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"College-level collections strong in science fiction holdings will welcome the scholarly survey Alternate Americas: Science Fiction Film and American Culture. Its professor author M. Keith Booker has selected some fifteen of the most successful, innovative sci fi films of all time and here considers their cultural, technical and cinematic effects. Any genre fan will immediately recognize and acknowledge these selections as true 'greats', from Forbidden Planet and 2001 to Alien, E.T., Blade Runner and Matrix. That they not only reflected future fantasy but the concerns and culture of their times makes for a penetrating analysis which surveys plots and underlying meanings."
"Booker studies 15 science fiction films made in the US in the second half of the 20th century, including The Day the Earth Stood Still (1951), 2001: A Space Odyssey (1968), Blade Runner (1982), and The Matrix (1999). The 25-page introduction reveals the author's extensive knowledge of his subject; here Booker looks at historical events that affected the production of certain types of films, e.g., the Cold War and the alien-invasion films. He then devotes a chapter to each film, providing for each a one-paragraph introduction; sections on the plot and the sources of the film; a longer discussion of how events in society contributed to certain concerns of the film and elements of the production; and a concluding section on how that film influenced other films…. Recommended. Lower-/upper-division undergraduates; general readers."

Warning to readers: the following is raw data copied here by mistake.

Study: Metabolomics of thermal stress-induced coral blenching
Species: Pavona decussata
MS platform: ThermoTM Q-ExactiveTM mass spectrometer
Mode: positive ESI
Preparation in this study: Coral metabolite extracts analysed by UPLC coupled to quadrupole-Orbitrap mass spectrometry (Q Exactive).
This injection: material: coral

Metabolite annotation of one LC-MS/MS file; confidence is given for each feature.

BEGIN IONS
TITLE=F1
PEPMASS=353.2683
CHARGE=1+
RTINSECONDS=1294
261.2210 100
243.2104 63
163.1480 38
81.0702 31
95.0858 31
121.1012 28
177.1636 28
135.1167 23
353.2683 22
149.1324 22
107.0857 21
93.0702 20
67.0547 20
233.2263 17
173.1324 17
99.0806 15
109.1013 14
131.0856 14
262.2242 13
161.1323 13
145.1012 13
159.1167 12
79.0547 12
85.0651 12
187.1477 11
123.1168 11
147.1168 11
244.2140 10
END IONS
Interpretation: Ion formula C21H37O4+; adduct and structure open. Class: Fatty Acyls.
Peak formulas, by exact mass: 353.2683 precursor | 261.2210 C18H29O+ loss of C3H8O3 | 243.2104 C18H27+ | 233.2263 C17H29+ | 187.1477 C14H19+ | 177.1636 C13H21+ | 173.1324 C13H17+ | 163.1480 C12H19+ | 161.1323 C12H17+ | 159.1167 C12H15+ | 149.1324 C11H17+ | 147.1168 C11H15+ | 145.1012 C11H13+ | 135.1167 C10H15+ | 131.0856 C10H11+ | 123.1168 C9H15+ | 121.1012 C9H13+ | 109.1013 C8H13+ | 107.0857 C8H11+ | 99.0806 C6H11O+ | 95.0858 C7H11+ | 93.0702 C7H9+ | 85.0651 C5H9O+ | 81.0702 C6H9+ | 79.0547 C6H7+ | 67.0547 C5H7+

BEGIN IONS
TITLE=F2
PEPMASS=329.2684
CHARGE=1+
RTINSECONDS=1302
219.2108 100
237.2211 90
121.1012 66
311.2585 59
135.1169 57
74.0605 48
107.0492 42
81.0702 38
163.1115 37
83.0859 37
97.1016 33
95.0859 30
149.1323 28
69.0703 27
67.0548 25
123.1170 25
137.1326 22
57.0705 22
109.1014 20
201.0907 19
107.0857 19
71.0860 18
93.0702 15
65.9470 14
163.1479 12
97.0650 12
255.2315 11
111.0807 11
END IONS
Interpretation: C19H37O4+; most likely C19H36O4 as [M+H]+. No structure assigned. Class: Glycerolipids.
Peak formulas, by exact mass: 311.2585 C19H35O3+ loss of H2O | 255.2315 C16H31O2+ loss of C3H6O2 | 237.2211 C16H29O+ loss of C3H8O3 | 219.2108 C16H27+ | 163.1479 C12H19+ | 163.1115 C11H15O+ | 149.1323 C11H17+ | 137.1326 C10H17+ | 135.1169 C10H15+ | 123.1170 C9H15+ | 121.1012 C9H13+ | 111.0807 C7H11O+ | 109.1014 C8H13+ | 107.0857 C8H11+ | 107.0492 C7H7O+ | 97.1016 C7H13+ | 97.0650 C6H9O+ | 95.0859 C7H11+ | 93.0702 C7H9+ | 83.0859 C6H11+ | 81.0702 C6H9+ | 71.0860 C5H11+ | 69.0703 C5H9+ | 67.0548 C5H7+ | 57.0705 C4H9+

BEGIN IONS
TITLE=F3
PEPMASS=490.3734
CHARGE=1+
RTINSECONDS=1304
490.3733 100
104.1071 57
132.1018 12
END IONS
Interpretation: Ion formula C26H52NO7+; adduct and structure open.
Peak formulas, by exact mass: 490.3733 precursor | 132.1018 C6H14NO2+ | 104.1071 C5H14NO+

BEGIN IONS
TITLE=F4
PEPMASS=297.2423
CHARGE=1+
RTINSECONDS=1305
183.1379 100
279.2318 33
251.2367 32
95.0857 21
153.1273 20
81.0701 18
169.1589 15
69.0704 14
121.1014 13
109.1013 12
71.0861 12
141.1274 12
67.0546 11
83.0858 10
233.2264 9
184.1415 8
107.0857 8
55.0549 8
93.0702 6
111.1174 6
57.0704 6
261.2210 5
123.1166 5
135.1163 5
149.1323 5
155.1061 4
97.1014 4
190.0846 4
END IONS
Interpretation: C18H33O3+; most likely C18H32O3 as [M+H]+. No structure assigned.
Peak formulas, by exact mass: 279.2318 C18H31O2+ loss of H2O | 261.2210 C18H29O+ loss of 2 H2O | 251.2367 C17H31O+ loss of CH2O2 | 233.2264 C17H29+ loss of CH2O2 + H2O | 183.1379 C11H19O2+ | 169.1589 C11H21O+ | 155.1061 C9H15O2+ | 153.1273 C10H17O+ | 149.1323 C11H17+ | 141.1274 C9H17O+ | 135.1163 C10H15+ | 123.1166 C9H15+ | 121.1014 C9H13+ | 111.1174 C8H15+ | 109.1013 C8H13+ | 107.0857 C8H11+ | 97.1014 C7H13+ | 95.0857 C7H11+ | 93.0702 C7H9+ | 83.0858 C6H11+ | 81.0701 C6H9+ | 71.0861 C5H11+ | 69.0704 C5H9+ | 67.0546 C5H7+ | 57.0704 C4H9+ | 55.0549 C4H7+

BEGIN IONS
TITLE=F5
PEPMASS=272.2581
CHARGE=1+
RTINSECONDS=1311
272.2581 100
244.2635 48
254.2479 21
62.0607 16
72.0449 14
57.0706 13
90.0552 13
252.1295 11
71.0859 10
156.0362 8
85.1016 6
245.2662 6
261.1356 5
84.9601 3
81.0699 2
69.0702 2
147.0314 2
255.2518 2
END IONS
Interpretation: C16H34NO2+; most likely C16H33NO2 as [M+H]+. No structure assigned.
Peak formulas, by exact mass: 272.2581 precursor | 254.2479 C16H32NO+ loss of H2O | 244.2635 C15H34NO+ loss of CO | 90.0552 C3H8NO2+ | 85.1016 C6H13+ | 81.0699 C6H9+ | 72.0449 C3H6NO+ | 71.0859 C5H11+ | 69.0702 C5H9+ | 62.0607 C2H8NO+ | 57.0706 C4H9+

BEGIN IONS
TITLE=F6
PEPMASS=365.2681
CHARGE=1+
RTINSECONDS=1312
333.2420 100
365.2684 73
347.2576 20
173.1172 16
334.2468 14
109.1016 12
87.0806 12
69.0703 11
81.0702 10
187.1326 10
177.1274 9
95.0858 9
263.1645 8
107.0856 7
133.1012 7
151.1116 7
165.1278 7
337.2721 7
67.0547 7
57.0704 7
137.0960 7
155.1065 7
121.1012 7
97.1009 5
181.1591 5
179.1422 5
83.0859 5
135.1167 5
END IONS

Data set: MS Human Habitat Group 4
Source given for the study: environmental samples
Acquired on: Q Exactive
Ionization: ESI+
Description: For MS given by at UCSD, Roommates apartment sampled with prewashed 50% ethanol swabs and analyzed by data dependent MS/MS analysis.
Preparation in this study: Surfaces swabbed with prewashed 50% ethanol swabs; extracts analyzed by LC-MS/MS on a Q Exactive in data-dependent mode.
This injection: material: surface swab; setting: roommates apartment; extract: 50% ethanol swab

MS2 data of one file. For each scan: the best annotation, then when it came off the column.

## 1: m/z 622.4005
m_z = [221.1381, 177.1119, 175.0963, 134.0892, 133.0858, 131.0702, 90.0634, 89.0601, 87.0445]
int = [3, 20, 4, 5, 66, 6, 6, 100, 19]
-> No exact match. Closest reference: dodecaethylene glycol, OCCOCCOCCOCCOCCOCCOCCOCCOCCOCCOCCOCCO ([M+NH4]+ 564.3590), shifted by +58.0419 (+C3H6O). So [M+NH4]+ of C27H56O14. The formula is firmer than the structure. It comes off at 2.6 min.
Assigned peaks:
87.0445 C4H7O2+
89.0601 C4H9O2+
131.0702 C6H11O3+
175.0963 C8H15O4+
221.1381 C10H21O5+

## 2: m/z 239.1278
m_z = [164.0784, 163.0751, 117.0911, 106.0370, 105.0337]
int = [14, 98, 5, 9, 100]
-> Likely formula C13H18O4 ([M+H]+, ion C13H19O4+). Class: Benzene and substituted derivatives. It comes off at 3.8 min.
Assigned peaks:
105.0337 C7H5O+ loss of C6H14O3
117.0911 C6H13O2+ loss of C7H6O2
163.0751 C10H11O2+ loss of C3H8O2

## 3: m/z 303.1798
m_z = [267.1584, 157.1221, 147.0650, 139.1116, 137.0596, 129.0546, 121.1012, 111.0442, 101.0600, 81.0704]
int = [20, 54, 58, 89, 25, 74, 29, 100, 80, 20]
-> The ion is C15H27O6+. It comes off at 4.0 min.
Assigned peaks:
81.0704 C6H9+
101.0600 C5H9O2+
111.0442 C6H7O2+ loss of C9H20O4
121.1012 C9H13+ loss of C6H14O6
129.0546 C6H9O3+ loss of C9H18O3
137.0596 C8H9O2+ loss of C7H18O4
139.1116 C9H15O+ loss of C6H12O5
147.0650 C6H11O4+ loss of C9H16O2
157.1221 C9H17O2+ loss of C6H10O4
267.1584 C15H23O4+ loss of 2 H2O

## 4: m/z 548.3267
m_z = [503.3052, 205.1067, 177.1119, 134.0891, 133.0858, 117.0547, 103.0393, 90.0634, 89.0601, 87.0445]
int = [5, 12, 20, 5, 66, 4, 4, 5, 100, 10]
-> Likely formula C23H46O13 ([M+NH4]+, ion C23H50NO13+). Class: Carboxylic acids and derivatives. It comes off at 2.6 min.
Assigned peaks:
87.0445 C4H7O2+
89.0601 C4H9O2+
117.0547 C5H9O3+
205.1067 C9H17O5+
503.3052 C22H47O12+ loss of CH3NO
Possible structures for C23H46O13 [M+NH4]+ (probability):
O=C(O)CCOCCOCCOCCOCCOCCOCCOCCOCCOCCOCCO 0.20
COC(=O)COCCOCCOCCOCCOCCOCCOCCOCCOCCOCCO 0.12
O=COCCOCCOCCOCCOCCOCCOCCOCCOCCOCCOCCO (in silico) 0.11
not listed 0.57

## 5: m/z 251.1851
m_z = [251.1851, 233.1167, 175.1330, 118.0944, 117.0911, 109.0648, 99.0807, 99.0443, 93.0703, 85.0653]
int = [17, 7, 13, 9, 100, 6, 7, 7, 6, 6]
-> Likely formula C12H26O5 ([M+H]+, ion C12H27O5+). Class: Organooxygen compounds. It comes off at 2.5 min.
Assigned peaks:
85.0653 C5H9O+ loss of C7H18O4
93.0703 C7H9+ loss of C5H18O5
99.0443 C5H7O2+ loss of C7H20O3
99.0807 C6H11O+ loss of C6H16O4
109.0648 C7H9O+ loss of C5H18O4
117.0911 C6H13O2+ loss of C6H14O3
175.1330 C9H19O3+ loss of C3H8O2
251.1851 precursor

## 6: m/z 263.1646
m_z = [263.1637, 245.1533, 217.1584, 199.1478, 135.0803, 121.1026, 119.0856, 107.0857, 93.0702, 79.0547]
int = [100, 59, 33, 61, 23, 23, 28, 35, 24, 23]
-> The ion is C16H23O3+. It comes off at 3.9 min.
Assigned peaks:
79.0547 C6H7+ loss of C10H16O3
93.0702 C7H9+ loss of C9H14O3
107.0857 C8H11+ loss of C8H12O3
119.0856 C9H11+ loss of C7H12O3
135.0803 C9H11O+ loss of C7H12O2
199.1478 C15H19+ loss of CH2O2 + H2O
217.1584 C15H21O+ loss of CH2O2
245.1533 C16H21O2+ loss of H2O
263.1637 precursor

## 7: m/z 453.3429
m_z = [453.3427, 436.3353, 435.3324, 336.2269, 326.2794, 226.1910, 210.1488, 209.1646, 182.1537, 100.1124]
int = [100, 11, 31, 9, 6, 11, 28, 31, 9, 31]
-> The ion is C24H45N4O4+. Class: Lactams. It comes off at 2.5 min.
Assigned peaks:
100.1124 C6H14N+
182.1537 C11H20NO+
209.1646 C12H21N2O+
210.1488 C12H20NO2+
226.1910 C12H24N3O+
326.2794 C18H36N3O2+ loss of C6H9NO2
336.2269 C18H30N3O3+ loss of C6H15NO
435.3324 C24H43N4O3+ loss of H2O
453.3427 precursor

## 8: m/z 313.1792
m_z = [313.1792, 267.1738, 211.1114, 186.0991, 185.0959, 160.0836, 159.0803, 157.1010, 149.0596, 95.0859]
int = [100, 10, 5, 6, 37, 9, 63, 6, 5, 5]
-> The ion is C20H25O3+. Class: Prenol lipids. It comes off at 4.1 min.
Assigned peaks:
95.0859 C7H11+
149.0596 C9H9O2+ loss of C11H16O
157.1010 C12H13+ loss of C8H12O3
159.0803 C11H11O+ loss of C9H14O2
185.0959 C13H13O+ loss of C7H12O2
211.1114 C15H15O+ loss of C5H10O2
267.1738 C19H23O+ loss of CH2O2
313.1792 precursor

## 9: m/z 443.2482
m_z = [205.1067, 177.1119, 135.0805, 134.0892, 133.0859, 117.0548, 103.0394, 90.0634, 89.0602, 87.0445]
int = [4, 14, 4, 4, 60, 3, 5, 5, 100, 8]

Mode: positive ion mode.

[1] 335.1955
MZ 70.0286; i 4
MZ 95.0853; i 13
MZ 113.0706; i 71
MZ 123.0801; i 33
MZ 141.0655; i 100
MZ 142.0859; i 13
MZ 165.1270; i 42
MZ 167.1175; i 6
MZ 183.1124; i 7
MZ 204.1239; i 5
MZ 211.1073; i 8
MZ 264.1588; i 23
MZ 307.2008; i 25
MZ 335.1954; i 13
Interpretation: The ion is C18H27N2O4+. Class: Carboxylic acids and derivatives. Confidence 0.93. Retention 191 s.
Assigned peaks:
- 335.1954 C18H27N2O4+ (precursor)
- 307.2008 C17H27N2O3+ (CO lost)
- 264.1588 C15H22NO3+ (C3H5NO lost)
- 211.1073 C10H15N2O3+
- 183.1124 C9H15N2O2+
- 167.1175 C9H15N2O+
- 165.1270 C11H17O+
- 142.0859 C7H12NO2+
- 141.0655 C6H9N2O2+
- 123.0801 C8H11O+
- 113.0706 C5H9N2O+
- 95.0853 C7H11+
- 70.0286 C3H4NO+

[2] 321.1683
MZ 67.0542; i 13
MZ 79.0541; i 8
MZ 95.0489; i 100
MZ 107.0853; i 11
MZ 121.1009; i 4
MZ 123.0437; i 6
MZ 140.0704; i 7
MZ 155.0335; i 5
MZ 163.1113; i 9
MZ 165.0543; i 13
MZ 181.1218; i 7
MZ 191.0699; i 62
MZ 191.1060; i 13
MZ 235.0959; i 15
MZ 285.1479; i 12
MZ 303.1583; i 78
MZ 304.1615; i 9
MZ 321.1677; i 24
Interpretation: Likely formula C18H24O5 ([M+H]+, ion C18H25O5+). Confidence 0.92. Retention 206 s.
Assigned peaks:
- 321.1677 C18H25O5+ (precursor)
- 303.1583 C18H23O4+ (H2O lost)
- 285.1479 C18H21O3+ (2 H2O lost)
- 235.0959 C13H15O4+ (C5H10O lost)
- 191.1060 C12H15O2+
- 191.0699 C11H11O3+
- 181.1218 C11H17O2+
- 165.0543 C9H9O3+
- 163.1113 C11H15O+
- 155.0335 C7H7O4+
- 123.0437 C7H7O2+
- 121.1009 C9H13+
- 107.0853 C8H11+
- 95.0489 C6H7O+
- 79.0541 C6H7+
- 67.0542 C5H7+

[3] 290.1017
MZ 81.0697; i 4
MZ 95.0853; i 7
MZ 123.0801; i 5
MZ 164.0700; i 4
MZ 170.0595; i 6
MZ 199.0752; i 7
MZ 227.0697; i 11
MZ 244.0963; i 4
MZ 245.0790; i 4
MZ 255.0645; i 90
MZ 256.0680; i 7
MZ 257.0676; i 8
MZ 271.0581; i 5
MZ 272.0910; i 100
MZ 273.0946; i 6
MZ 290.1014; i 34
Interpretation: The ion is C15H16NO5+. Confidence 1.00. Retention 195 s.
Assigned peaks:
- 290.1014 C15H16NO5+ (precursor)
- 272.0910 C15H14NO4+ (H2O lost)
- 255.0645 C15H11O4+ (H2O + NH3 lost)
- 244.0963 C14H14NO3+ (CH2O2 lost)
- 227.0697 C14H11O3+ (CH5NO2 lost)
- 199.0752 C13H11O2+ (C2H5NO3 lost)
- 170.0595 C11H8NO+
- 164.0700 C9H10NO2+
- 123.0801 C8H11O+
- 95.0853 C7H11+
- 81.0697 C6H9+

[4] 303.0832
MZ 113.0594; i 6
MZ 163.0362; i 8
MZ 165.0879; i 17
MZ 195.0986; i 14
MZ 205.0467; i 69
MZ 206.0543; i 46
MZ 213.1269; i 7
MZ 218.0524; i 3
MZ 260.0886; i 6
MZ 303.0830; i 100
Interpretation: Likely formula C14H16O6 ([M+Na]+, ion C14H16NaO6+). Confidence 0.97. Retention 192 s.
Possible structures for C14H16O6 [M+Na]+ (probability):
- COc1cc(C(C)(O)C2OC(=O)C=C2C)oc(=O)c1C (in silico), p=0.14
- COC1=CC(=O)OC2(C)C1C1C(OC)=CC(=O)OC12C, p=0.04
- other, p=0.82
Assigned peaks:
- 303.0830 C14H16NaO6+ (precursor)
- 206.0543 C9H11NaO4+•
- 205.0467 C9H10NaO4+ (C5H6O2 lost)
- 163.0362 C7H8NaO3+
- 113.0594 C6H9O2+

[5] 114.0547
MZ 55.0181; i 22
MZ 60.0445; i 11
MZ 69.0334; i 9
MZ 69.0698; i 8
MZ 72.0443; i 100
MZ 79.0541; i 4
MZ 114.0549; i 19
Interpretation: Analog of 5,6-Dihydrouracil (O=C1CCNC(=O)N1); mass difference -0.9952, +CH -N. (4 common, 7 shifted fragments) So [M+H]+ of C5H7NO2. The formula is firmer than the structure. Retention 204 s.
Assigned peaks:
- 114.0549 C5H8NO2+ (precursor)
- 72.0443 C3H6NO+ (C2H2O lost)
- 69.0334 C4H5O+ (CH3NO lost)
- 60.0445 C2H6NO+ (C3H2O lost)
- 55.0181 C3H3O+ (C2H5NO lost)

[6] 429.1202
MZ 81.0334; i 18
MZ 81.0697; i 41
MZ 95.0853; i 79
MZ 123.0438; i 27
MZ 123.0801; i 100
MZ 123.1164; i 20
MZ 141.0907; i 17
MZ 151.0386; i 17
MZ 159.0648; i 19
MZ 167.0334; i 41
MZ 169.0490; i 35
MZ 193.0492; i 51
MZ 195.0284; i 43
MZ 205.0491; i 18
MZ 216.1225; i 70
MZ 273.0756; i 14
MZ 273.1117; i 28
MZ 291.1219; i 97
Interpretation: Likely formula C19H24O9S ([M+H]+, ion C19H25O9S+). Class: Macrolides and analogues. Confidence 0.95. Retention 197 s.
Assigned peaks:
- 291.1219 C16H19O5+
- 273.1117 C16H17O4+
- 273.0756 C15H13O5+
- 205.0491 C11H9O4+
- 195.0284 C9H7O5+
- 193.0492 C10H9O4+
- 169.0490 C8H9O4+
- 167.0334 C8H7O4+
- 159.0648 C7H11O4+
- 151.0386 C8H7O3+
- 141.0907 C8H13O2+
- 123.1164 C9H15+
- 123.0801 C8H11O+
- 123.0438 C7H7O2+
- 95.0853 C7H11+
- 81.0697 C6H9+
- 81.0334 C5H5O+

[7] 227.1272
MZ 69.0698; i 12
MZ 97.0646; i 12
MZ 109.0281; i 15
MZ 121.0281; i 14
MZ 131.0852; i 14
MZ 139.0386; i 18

"…ideally suited for general readers looking for a new perspective on familiar texts and for instructors looking for accessible analyses of how films reflect their historical and cultural contexts."
"M. Keith Booker, the author of several studies of film and television, offers a guide to the leading science fiction movies since the 1950s. Each of his chapters is devoted to a film -- fifteen in total -- and follows the pattern of plot summary, note on sources, interpretation, and indication of the work's legacy. The summaries are helpful and clear but the interpretive commentary will probably be of more interested to the reader because in every case Booker relateds the films to their cultural context."
Journal of American Studies